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is it totally possible to completely hide a shell's history or prevent it from logging?

i trying to find who renamed a directory and when. the problem is my dba renamed back the directory and didn't note down the time and date of the directory. it could have helped a lot.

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closed as off topic by CodeGnome, Tim, Vlad Lazarenko, oers, Emil Vikström Jul 16 '12 at 16:54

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If the rename required sudo you might find the command in the system logs. Of course, if your users have unrestricted sudo access, they could have run sudo sh with no history from the interactive session. –  tripleee Jul 14 '12 at 14:21

2 Answers 2

bash stores command entries in HISTFILE (by default ~/.bash_history) and has a fixed size of how many to keep - HISTFILESIZE (by default 500). If the commands, one types, exceed that number, then history of those is lost.

Commands can also be ignored, see HISTIGNORE, as well as commands that start with a leading space - see HISTCONTROL=ignorespace. Those are not ever stored in HISTFILE.

If you use some logging mechanism, then avoiding logging a command or blocking the log entry, would depend on that particular software.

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it's just a plain vanilla solaris 10. i'm relying on "last", bash history, and still looking elsewhere for some logs. the thing is, the person's ~/.bash_history is only a couple of lines long whereas he has been active in the system since Jan of this year. –  rino19ny Jul 14 '12 at 8:26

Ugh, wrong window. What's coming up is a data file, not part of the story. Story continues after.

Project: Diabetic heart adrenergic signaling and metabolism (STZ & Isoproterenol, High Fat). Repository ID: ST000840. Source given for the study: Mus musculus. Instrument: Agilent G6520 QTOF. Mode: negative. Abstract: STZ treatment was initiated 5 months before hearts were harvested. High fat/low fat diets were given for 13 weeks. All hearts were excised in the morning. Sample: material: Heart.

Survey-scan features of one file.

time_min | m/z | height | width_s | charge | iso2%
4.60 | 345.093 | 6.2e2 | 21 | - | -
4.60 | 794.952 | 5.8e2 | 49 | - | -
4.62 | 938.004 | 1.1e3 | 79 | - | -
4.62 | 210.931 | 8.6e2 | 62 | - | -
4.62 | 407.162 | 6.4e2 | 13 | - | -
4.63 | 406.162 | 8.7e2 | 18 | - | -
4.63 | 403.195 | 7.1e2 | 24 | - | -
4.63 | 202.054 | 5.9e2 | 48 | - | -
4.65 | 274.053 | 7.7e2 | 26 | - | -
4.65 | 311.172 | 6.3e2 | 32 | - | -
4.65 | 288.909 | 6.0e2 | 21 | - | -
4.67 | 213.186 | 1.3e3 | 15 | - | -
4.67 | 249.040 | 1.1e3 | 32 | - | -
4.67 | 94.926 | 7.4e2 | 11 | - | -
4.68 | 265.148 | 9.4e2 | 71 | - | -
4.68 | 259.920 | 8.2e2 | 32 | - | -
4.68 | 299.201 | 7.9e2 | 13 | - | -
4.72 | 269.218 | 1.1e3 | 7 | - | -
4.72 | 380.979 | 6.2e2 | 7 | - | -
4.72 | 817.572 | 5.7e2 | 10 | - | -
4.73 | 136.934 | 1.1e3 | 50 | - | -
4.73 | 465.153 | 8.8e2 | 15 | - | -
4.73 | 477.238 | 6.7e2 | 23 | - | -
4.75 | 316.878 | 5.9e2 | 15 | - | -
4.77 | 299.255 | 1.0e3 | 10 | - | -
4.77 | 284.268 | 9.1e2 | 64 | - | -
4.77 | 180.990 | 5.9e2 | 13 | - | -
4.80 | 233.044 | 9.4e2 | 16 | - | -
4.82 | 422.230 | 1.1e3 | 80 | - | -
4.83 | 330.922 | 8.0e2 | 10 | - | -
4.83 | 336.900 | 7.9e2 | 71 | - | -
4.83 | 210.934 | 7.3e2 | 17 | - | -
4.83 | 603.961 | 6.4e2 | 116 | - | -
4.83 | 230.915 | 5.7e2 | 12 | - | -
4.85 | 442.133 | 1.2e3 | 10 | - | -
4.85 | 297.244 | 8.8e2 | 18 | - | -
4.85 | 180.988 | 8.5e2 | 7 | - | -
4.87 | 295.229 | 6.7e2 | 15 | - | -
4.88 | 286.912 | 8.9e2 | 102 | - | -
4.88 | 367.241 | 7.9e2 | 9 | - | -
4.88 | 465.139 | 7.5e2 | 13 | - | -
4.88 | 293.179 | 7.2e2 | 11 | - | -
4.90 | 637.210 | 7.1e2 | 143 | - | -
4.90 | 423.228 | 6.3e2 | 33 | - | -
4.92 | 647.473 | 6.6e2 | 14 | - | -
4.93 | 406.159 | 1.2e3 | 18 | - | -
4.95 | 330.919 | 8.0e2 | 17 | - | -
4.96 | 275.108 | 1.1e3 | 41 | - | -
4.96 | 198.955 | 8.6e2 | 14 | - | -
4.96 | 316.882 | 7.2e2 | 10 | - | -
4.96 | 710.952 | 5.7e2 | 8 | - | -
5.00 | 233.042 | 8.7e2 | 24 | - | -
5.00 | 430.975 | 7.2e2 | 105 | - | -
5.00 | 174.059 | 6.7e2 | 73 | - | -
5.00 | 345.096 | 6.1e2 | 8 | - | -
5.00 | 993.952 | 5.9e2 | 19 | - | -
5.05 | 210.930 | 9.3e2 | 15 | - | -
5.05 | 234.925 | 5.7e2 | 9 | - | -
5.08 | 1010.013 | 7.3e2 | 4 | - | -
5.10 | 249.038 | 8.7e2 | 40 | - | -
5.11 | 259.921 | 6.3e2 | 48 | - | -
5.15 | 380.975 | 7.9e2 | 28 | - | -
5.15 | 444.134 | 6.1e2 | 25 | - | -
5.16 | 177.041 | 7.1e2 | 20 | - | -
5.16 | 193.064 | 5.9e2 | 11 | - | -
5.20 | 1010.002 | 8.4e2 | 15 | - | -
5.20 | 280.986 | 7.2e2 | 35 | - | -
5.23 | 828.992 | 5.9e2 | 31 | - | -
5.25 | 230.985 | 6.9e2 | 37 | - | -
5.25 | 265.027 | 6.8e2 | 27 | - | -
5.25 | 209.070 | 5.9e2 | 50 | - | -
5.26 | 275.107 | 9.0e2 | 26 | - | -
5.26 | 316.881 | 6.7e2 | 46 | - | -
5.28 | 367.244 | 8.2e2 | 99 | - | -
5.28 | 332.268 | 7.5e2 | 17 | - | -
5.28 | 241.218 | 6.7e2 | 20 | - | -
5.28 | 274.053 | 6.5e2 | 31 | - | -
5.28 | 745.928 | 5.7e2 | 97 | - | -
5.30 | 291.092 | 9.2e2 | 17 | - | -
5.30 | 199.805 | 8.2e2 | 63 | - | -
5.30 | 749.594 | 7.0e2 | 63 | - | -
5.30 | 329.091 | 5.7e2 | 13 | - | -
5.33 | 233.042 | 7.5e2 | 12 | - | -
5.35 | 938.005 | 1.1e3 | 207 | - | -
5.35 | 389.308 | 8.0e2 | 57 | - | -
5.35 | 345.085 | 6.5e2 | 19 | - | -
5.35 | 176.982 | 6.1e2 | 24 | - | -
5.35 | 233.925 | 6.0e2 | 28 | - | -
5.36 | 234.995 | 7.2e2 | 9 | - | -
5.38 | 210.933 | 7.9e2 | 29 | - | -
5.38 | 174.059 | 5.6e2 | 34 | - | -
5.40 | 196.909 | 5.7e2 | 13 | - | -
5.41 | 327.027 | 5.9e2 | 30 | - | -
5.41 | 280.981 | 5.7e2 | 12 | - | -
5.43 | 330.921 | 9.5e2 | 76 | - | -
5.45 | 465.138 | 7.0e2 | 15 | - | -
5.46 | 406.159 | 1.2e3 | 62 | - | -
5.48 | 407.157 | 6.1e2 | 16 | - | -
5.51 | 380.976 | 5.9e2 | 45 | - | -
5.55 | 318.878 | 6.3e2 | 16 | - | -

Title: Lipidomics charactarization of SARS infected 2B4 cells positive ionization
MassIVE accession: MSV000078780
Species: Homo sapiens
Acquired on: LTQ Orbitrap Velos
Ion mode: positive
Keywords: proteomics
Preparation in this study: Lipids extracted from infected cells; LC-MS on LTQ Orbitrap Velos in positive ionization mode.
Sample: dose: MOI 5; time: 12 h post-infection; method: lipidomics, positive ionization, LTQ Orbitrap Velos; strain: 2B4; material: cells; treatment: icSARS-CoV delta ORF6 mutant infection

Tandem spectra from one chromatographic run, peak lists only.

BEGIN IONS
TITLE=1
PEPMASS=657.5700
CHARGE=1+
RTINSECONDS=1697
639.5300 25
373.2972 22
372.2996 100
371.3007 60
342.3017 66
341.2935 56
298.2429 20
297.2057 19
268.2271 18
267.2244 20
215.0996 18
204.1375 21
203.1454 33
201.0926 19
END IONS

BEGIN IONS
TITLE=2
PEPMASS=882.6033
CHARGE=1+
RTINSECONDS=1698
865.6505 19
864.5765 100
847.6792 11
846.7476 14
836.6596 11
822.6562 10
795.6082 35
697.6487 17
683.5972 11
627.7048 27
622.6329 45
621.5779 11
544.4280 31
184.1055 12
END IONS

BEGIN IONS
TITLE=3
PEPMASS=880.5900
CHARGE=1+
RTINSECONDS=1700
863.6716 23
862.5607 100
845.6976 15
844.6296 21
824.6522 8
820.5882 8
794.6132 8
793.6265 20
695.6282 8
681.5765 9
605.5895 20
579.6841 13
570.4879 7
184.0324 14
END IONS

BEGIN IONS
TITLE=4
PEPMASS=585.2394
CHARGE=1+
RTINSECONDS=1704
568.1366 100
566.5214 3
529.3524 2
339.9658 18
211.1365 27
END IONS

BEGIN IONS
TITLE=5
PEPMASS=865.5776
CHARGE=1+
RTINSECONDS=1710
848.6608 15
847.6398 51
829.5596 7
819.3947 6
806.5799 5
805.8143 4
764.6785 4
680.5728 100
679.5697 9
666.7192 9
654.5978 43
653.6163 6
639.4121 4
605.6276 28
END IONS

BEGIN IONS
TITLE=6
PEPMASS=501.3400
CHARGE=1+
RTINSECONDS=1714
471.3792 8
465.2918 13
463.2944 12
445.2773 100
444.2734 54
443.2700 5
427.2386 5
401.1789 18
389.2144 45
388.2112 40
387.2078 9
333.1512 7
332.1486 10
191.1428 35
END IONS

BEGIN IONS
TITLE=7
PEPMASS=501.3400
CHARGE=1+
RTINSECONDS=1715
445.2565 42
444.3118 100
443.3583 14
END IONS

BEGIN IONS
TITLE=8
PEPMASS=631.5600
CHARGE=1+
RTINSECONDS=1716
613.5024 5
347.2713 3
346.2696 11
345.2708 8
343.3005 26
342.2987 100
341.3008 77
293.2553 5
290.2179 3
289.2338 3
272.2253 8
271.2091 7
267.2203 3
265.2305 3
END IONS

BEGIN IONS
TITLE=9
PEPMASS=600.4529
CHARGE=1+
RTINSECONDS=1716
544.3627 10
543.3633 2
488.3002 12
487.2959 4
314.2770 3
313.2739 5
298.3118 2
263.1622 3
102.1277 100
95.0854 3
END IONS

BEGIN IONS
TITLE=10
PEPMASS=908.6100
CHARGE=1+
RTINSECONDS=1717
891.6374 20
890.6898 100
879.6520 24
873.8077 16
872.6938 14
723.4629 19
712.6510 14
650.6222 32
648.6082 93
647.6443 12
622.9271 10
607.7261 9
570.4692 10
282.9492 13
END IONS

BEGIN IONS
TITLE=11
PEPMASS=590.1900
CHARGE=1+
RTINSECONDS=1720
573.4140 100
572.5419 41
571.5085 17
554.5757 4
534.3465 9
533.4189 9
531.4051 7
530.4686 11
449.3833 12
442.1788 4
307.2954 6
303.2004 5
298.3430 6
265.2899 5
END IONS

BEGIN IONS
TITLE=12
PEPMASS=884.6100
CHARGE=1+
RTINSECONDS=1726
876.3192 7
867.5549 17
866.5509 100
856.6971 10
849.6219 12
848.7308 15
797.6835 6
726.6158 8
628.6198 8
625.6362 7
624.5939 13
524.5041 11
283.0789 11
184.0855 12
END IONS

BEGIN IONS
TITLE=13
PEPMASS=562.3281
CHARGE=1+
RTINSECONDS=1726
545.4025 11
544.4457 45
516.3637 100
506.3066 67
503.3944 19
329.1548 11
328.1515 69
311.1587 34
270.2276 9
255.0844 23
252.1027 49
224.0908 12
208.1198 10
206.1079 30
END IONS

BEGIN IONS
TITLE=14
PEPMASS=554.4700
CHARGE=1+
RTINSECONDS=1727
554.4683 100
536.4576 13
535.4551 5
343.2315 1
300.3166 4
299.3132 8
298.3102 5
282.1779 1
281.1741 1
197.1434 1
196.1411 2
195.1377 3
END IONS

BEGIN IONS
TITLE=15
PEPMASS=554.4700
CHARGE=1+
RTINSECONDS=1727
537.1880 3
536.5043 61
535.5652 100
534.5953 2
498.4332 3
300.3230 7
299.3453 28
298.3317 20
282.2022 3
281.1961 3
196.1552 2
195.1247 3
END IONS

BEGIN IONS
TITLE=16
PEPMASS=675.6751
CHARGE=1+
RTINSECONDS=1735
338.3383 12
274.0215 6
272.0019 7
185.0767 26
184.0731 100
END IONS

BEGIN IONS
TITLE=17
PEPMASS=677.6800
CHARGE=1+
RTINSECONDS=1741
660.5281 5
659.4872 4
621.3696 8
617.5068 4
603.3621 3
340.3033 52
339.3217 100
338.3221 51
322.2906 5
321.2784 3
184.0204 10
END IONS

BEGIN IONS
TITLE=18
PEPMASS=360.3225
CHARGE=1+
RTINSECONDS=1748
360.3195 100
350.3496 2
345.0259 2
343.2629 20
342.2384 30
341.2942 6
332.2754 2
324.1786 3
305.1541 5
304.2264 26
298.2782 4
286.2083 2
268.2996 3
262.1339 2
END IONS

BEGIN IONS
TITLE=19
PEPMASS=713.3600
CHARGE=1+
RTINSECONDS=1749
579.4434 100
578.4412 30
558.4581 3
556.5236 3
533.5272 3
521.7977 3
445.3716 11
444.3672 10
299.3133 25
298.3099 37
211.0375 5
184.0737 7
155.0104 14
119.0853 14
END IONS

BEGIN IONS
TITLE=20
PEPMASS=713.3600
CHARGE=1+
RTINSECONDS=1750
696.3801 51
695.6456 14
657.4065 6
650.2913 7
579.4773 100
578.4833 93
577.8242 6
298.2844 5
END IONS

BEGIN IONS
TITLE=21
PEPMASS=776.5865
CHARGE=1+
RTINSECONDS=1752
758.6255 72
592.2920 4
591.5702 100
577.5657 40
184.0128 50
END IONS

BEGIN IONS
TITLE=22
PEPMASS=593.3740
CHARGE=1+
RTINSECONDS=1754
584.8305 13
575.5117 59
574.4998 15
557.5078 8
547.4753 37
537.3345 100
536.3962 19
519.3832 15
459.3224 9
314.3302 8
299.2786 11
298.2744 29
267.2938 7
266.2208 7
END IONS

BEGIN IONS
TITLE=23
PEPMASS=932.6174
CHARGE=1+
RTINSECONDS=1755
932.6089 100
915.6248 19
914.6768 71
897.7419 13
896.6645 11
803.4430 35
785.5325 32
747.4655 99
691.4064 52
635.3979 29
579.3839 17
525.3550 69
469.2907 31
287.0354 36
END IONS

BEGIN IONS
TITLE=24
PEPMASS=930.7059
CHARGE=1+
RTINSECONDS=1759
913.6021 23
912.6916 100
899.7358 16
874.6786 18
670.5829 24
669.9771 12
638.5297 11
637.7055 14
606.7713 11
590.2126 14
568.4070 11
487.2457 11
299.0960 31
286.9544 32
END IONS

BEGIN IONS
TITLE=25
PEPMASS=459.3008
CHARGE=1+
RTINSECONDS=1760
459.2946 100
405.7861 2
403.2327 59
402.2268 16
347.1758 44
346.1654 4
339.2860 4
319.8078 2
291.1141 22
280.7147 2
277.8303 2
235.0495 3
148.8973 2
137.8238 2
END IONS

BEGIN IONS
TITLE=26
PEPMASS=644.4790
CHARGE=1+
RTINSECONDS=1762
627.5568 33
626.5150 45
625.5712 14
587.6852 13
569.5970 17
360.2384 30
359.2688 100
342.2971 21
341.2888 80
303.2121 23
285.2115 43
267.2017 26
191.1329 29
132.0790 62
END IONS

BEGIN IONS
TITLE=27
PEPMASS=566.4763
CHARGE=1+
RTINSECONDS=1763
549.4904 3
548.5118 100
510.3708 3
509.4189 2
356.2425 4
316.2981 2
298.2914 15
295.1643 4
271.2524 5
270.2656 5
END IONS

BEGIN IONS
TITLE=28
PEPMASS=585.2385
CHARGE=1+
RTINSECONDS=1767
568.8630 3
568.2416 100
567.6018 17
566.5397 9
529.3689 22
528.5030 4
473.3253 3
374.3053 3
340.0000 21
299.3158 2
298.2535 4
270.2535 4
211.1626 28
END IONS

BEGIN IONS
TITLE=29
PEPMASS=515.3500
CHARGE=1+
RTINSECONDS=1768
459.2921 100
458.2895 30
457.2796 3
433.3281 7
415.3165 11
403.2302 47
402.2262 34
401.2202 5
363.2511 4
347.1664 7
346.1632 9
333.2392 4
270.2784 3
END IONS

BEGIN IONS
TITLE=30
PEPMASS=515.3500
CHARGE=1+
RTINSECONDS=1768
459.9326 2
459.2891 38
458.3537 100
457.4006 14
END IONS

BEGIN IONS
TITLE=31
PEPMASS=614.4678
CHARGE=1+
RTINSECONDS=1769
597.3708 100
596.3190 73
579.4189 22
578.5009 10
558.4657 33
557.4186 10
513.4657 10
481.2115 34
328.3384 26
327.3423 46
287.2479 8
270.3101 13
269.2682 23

well, he's either not using that shell (ie he might be using zsh..), or not using the shell at all, or he likes privacy and clears the history often (history -c, history is a shell builtin command). –  c00kiemon5ter Jul 14 '12 at 8:40

That doesn't depend on Solaris but really on the shell used.

Some shells like the legacy Bourne shell (/bin/sh on Solaris 10 and older) just do not record at all command history so you are out of luck in that case.

Other shells might record a defined number of commands on disk depending on the user configuration (savehist with csh, HISTFILE/HISTSIZE with ksh and bash). ksh records the history in real time while bash records it on shell exit so you might lose the history if the shell dies abruptly. Bash has also some setting that would prevent some commands not to appear on the history (HISTCONTROL, HISTIGNORE, HISTFILESIZE). If you have more than one interactive shell running, commands will be lost if the histappend shell option is not set with bash.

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